Terrestrial archives such as the loess-palaeosol sequence of the Tönchesberg (East Eifel Volcanic Field) were investigated for their amount of fire residues (black carbon) and fire regime to reconstruct climate and vegetation history (photo by M. Kehl).
For the production of BC calibration materials different types of wood were frozen with liquid nitrogen, crushed and combusted in a split tube furnace (photo by E.Lehndorff).
15.00 – 15.10h: Ansgar Büschges
(Dean of Faculty of Mathematics and Natural Sciences, University of Cologne)
Words of Welcome in Honour of Martin Schwarzbach
15.10 – 15.30h: Bettina Adenauer-Bieberstein
(Honorary Consul of Iceland in Cologne)
“Martin Schwarzbach and his special relation to Iceland”
15.30 – 16.30h: Rick Potts
“The Environmental Dynamics of Human Evolution”
East Africa is the source of much information about the evolution of early human ancestors. A synthesis of East African environmental data suggests that significant events in human origins typically developed during lengthy eras of strong climate fluctuation. Analysis of Earth’s orbital dynamics offers a model of alternating high and low climate variability over the past 5 million years.
This high/low variability model shows that fluctuations between arid and moist climate were important in the evolution of key human adaptations. The origin of the major early human lineages, critical transitions in stone technology, and the main geographic milestones in human origins all appear to coincide with prolonged intervals of intense climate variability. Climate dynamics and resource uncertainty likely shaped the adaptive versatility of our species, expressed by the expansion of mobile technologies, symbolic behavior, social networks, and behavioral diversity. Long climate sequences obtained by drilling in the East African Rift Valley, including near the site of Olorgesailie, Kenya, will test these ideas about the significance of adaptability in the origin of our species.
16.30 – 16.45h: Coffee Break
16.45 – 17.45h: Mark Maslin
“The Cradle of Humanity: How the changing landscape of Africa made us smart”
Current evidence suggests that all of the major events in hominin evolution have occurred in East Africa. Over the last two decades, there has been intensive work undertaken to understand African palaeoclimate and tectonics in order to put together a coherent picture of how the environment of East Africa has varied in the past. The landscape of East Africa has altered dramatically over the last 10 million years. It has changed from a relatively flat, homogenous region covered with mixed tropical forest, to a varied and heterogeneous environment, with mountains over 4 km high and vegetation ranging from desert to cloud forest.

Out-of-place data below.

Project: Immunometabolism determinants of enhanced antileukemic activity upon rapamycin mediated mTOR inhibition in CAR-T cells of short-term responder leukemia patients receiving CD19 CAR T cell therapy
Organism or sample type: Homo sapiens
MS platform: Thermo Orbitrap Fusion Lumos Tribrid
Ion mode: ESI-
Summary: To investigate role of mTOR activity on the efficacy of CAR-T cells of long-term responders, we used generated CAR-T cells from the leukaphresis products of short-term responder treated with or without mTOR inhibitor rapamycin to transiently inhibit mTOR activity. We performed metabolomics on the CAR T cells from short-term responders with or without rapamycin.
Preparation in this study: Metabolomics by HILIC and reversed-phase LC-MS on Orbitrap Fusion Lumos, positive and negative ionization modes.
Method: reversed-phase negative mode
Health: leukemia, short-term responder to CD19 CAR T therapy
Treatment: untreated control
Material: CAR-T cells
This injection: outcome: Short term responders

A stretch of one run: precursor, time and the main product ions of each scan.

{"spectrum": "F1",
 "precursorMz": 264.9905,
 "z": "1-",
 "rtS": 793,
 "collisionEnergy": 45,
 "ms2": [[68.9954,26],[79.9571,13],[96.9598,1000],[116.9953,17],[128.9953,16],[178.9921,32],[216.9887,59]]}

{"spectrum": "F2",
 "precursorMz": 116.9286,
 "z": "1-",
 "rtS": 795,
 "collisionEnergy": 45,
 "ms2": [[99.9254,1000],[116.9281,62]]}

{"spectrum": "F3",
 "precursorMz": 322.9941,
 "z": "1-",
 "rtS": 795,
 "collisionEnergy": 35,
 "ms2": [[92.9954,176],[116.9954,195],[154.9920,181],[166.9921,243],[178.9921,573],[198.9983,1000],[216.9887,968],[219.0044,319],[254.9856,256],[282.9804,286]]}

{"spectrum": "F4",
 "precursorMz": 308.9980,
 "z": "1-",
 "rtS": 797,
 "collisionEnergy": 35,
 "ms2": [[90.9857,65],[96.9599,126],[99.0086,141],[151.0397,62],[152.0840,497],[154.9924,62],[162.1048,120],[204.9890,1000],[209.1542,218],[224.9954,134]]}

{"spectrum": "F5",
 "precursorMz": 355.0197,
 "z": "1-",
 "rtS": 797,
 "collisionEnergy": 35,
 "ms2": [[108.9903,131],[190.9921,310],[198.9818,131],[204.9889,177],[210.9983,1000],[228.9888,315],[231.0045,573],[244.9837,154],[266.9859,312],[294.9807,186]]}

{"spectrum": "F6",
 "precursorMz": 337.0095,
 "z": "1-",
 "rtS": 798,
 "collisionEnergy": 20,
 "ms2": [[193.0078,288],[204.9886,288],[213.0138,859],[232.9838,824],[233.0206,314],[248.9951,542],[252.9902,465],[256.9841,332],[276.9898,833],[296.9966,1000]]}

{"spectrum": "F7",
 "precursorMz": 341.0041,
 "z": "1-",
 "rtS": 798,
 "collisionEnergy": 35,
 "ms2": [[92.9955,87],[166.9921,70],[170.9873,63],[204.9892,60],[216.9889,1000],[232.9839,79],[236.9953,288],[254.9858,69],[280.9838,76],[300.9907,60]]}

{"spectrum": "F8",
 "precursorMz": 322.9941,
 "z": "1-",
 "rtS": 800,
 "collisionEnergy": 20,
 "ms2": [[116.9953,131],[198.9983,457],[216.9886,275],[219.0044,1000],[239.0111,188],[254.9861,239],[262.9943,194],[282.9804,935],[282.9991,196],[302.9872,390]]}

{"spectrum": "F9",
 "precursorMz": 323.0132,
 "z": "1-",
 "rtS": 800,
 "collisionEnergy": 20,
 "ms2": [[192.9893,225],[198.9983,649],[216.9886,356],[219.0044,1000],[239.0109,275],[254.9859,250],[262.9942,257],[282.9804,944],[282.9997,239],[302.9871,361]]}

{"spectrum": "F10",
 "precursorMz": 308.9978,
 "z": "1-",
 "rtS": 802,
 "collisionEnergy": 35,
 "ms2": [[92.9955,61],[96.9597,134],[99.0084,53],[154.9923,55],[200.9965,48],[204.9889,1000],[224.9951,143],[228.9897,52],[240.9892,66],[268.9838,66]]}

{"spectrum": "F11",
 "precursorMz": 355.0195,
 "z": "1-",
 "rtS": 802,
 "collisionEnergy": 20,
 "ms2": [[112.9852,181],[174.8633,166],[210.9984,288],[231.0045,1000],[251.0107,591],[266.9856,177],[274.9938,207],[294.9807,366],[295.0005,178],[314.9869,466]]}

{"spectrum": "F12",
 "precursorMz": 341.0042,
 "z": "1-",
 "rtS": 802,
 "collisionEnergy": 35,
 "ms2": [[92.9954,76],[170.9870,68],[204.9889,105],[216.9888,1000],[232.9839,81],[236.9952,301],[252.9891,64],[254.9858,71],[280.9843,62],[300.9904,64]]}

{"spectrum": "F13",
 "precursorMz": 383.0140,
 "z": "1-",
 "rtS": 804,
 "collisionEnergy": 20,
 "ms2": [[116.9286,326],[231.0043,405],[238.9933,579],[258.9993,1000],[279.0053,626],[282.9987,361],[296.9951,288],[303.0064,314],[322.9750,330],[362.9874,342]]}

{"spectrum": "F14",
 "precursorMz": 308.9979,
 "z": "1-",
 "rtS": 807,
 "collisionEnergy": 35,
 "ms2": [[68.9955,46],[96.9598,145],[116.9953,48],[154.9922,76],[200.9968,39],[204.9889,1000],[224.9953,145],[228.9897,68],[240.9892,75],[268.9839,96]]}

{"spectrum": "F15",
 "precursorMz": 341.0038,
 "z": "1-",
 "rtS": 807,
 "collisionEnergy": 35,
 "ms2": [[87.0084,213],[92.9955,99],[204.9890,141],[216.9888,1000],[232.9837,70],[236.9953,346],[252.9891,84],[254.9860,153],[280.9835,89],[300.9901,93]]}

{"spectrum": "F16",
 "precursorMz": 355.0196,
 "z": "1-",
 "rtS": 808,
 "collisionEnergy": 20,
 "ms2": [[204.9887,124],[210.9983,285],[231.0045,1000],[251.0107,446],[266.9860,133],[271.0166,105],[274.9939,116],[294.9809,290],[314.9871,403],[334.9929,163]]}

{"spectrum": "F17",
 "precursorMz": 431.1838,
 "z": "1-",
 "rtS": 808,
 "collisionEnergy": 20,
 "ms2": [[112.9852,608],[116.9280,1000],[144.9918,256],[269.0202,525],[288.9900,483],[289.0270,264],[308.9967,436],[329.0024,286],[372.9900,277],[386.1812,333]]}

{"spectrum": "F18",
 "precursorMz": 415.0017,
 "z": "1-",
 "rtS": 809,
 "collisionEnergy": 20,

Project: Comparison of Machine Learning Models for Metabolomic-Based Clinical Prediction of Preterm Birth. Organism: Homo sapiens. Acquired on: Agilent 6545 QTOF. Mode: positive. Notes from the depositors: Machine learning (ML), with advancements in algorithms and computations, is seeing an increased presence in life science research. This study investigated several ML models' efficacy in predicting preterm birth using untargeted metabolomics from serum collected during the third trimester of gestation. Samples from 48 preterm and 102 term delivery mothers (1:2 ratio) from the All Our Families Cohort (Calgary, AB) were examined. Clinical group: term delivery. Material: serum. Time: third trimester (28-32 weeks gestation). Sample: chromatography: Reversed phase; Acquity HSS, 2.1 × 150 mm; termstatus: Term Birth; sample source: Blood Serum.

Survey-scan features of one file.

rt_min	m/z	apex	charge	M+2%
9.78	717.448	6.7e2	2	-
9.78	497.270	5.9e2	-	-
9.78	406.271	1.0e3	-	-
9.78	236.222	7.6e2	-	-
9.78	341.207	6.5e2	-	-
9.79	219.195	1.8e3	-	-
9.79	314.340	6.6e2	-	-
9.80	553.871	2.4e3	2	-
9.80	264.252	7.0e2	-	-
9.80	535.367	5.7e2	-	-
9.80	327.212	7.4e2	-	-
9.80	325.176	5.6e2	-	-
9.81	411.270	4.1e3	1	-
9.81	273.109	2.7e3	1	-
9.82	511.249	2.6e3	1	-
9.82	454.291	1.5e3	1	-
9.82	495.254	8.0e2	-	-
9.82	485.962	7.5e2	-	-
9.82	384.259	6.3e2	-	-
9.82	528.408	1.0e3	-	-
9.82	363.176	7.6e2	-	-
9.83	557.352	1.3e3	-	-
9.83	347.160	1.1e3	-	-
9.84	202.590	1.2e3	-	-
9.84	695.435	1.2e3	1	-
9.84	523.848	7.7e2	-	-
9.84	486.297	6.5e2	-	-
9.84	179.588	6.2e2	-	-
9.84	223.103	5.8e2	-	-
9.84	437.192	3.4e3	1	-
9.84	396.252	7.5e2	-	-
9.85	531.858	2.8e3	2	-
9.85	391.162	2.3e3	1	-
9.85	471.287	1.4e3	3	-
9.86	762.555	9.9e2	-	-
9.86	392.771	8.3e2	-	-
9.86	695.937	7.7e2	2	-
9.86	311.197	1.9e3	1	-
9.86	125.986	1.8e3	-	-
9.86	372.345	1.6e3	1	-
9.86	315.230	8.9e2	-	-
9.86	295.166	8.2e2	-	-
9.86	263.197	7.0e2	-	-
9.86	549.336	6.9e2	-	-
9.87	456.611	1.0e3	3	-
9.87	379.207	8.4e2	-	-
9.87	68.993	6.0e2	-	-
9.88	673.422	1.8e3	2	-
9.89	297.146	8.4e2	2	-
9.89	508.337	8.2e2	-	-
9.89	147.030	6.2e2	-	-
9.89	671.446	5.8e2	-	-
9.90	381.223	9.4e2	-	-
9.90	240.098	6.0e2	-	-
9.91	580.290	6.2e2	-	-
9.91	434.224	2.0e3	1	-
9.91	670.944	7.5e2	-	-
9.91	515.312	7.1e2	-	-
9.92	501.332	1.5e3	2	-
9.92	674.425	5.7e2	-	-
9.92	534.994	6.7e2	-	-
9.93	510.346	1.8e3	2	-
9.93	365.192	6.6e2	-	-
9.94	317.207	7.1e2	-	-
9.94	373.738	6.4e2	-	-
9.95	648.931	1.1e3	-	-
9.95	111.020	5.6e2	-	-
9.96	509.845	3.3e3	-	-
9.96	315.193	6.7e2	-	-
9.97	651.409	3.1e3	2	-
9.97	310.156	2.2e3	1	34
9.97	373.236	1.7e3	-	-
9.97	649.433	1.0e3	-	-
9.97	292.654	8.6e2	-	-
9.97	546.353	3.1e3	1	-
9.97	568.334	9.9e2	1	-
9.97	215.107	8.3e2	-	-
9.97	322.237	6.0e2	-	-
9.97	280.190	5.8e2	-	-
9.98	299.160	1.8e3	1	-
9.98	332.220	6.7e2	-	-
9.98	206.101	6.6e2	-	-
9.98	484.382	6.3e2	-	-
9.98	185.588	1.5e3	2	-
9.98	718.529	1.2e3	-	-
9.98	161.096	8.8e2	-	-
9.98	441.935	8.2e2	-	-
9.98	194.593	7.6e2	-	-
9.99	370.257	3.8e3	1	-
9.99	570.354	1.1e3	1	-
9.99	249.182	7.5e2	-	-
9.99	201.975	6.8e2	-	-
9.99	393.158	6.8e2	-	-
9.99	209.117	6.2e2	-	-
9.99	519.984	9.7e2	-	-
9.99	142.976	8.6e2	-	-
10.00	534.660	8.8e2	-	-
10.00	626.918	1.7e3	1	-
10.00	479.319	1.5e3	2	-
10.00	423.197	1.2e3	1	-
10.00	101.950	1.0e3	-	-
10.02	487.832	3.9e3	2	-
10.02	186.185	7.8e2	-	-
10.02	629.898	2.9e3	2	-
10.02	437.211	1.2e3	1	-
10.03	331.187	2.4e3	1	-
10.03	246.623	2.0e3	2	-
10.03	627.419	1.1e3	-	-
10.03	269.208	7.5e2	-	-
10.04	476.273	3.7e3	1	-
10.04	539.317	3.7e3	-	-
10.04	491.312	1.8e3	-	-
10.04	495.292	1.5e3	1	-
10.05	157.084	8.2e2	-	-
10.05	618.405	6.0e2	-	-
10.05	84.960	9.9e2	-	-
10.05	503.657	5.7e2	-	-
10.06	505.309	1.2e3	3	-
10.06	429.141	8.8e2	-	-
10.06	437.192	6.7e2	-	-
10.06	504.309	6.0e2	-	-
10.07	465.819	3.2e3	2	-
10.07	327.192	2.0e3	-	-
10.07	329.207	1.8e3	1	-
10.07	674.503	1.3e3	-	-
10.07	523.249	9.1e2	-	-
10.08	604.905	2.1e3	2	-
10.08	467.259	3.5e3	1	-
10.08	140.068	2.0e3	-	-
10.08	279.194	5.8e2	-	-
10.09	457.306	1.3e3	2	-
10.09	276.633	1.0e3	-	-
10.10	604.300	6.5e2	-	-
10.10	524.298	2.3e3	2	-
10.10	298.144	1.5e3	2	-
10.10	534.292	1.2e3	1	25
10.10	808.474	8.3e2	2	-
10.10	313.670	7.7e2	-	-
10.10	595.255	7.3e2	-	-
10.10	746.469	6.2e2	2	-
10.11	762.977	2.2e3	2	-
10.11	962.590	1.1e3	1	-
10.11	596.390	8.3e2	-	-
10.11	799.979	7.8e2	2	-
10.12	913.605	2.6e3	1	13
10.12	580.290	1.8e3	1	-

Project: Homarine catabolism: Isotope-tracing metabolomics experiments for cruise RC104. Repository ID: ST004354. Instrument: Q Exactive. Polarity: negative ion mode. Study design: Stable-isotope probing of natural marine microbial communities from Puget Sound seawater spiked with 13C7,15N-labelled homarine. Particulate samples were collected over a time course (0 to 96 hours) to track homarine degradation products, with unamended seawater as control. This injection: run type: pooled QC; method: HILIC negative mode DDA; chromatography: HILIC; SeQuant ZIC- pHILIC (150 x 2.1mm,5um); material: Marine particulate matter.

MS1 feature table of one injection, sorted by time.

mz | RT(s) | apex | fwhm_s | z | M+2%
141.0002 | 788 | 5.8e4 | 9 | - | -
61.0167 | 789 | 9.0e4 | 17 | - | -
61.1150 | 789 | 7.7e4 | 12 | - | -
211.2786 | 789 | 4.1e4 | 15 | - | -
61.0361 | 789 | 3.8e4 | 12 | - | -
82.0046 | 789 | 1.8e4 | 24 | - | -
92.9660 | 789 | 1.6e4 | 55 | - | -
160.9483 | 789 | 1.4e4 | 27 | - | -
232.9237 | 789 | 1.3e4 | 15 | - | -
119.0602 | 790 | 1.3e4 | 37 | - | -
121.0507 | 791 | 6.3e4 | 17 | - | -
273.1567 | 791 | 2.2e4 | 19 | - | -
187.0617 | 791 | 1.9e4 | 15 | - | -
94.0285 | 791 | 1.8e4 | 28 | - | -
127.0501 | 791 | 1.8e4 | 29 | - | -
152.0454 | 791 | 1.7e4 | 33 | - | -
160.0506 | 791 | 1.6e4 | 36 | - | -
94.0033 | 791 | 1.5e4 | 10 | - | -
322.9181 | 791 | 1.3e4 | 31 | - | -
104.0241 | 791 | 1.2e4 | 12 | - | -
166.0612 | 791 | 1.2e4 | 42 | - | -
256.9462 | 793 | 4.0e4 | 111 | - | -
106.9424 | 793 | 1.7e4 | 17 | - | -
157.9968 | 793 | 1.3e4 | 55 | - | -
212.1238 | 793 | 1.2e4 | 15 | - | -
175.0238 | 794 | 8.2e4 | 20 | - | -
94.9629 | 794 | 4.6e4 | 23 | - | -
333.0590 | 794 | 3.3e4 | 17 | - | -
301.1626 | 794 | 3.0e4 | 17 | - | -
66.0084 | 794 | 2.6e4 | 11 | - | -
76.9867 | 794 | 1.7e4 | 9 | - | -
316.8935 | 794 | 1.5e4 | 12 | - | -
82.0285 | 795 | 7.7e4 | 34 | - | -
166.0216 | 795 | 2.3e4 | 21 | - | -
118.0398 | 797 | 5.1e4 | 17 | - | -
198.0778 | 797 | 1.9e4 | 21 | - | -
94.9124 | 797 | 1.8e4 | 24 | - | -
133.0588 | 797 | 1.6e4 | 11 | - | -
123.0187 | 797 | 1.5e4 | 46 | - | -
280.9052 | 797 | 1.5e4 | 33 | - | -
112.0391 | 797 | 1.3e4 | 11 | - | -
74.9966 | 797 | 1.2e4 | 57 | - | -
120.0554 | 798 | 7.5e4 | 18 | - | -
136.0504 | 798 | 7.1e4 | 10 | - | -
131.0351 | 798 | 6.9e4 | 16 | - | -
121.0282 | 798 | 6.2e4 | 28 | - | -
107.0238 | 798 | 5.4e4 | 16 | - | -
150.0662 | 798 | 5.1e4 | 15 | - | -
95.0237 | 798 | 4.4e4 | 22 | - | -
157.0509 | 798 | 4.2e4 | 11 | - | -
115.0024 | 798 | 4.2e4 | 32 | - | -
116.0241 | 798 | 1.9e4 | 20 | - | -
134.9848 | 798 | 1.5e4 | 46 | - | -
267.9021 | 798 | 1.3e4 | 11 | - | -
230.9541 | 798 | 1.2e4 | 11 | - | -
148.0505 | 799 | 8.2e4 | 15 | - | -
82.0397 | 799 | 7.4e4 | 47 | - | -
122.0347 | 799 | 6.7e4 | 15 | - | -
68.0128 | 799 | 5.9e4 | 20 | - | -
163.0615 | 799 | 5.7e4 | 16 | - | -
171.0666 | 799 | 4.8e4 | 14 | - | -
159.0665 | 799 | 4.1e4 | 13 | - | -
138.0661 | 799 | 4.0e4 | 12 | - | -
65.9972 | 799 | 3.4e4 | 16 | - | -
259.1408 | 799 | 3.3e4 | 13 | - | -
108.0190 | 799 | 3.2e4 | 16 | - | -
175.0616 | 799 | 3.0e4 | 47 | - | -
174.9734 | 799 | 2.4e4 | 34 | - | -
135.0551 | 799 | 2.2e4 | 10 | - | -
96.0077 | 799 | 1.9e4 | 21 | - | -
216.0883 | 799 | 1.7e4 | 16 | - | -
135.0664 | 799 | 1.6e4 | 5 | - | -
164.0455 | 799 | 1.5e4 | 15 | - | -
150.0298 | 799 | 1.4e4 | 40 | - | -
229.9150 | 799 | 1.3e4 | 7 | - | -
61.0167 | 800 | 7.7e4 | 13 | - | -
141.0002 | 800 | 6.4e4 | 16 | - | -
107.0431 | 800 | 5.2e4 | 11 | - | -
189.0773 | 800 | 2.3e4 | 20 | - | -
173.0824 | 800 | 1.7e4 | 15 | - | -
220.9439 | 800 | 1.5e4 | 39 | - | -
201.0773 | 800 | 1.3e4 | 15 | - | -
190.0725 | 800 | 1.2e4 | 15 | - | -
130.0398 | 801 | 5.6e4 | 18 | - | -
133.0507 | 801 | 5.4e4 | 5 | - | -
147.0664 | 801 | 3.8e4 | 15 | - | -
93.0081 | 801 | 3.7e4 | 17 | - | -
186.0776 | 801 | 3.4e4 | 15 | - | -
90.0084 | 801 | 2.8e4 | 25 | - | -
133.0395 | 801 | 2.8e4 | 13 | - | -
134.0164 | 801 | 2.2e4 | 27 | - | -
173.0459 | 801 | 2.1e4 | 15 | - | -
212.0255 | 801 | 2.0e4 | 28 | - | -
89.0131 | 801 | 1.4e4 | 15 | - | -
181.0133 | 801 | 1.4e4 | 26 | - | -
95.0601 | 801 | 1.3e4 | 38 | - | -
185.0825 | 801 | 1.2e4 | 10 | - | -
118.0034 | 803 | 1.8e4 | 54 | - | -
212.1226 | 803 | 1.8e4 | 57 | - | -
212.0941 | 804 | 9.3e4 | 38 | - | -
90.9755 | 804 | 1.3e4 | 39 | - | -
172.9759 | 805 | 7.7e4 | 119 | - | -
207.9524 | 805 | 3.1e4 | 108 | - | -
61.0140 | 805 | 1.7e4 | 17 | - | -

The progressive rifting of East Africa has also generated numerous lake basins, which are highly sensitive to changes in the local precipitation-evaporation regime. There is now evidence that the rapid oscillation between the presence and absence of deep-water lakes in East Africa were concurrent with major events in hominin evolution. It seems the unusual geology and climate of East Africa created periods of highly variable local climate, which, it has been suggested could have driven hominin speciation, brain expansion and dispersal out of Africa. One example is the significant hominin speciation and brain expansion event at ~1.8 million years ago that seems to have been coeval with the occurrence of highly variable, extensive, deep-water lakes. This complex, climatically very variable setting inspired the pulsed climate variability hypothesis that suggests the long-term drying trend in East Africa was punctuated by episodes of short, alternating periods of extreme humidity and aridity. The fundamental question, however, remains how much did variations in the landscape versus social factors influence the 80% expansion of brain capacity and the dispersal out of Africa at 1.8 million years ago.
17.45h: Get Together (incl. Snacks & Drinks)
If you are interested in attending, please reserve a seat using our online booking system or send an email to the IRTG Office till April 18, 2016.
Date, Time: 29/04/2016, 15:00 h – 19:00 h
Location: Geo-/Bio-Hörsaal, Zülpicher Str. 49a, Cologne